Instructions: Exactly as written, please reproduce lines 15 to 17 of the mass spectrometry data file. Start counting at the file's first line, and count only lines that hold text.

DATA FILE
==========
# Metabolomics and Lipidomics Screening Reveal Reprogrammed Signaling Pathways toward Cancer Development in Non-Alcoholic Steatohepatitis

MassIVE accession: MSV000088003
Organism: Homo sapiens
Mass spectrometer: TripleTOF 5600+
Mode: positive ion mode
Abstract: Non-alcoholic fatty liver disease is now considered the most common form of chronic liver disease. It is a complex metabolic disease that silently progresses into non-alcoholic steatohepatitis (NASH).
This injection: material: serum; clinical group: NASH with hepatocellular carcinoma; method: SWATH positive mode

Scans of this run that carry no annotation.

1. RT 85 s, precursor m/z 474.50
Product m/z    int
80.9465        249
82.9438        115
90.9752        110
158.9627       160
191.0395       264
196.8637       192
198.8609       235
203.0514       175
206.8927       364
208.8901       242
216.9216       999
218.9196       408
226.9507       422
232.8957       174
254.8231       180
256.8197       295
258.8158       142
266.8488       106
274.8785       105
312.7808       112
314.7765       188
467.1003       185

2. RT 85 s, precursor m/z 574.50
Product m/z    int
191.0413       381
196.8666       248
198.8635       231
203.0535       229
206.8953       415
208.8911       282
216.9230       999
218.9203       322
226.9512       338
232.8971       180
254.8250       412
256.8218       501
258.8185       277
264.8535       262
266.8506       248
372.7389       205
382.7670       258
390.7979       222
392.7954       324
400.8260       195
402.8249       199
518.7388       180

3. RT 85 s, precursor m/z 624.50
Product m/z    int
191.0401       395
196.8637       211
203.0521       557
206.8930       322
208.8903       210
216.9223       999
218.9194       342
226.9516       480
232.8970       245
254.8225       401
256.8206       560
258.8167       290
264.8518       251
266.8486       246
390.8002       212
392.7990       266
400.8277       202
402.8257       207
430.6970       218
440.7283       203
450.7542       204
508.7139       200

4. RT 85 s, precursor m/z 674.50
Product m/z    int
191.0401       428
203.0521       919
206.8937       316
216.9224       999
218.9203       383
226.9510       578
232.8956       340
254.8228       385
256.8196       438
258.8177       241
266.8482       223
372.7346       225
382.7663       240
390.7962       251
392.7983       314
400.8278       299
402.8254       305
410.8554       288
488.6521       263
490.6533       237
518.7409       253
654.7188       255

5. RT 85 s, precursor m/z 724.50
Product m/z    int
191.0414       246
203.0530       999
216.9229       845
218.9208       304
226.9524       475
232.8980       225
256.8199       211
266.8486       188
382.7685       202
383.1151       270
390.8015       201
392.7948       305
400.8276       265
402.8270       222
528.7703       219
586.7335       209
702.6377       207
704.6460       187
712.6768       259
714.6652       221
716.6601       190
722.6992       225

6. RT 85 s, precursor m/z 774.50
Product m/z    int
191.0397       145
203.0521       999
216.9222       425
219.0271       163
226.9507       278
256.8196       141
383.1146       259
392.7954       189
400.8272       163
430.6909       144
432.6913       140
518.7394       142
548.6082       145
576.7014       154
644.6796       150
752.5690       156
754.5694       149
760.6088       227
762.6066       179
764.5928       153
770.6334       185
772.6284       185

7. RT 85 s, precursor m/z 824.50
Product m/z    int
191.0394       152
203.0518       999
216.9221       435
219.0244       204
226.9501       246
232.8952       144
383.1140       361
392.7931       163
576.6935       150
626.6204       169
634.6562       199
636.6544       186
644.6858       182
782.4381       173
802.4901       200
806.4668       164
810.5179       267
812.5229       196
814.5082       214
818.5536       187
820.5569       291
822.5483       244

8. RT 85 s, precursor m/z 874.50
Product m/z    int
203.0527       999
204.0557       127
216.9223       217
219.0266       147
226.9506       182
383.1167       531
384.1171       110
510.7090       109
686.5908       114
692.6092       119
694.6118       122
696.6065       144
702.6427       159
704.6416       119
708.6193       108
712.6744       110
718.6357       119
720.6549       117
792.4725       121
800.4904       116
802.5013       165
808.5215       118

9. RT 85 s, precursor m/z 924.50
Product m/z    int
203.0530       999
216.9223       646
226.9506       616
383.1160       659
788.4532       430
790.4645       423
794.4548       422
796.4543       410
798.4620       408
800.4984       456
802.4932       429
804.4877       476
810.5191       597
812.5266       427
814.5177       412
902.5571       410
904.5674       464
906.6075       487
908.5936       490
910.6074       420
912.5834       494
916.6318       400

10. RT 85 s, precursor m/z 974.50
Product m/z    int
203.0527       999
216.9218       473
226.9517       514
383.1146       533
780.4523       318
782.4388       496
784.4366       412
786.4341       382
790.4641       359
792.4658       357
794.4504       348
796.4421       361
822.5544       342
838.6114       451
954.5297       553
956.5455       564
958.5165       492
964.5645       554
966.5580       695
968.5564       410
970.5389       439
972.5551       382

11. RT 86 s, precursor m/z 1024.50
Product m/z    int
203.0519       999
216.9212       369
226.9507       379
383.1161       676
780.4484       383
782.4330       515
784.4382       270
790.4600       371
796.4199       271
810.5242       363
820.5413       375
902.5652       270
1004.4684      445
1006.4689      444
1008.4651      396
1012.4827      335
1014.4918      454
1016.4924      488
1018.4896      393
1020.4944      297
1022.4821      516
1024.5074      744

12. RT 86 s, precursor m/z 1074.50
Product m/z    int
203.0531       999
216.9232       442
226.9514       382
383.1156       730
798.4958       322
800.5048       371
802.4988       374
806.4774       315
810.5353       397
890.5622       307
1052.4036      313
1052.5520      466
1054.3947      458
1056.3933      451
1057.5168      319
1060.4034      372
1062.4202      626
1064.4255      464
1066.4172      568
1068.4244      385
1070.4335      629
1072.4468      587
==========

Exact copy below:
191.0395       264
196.8637       192
198.8609       235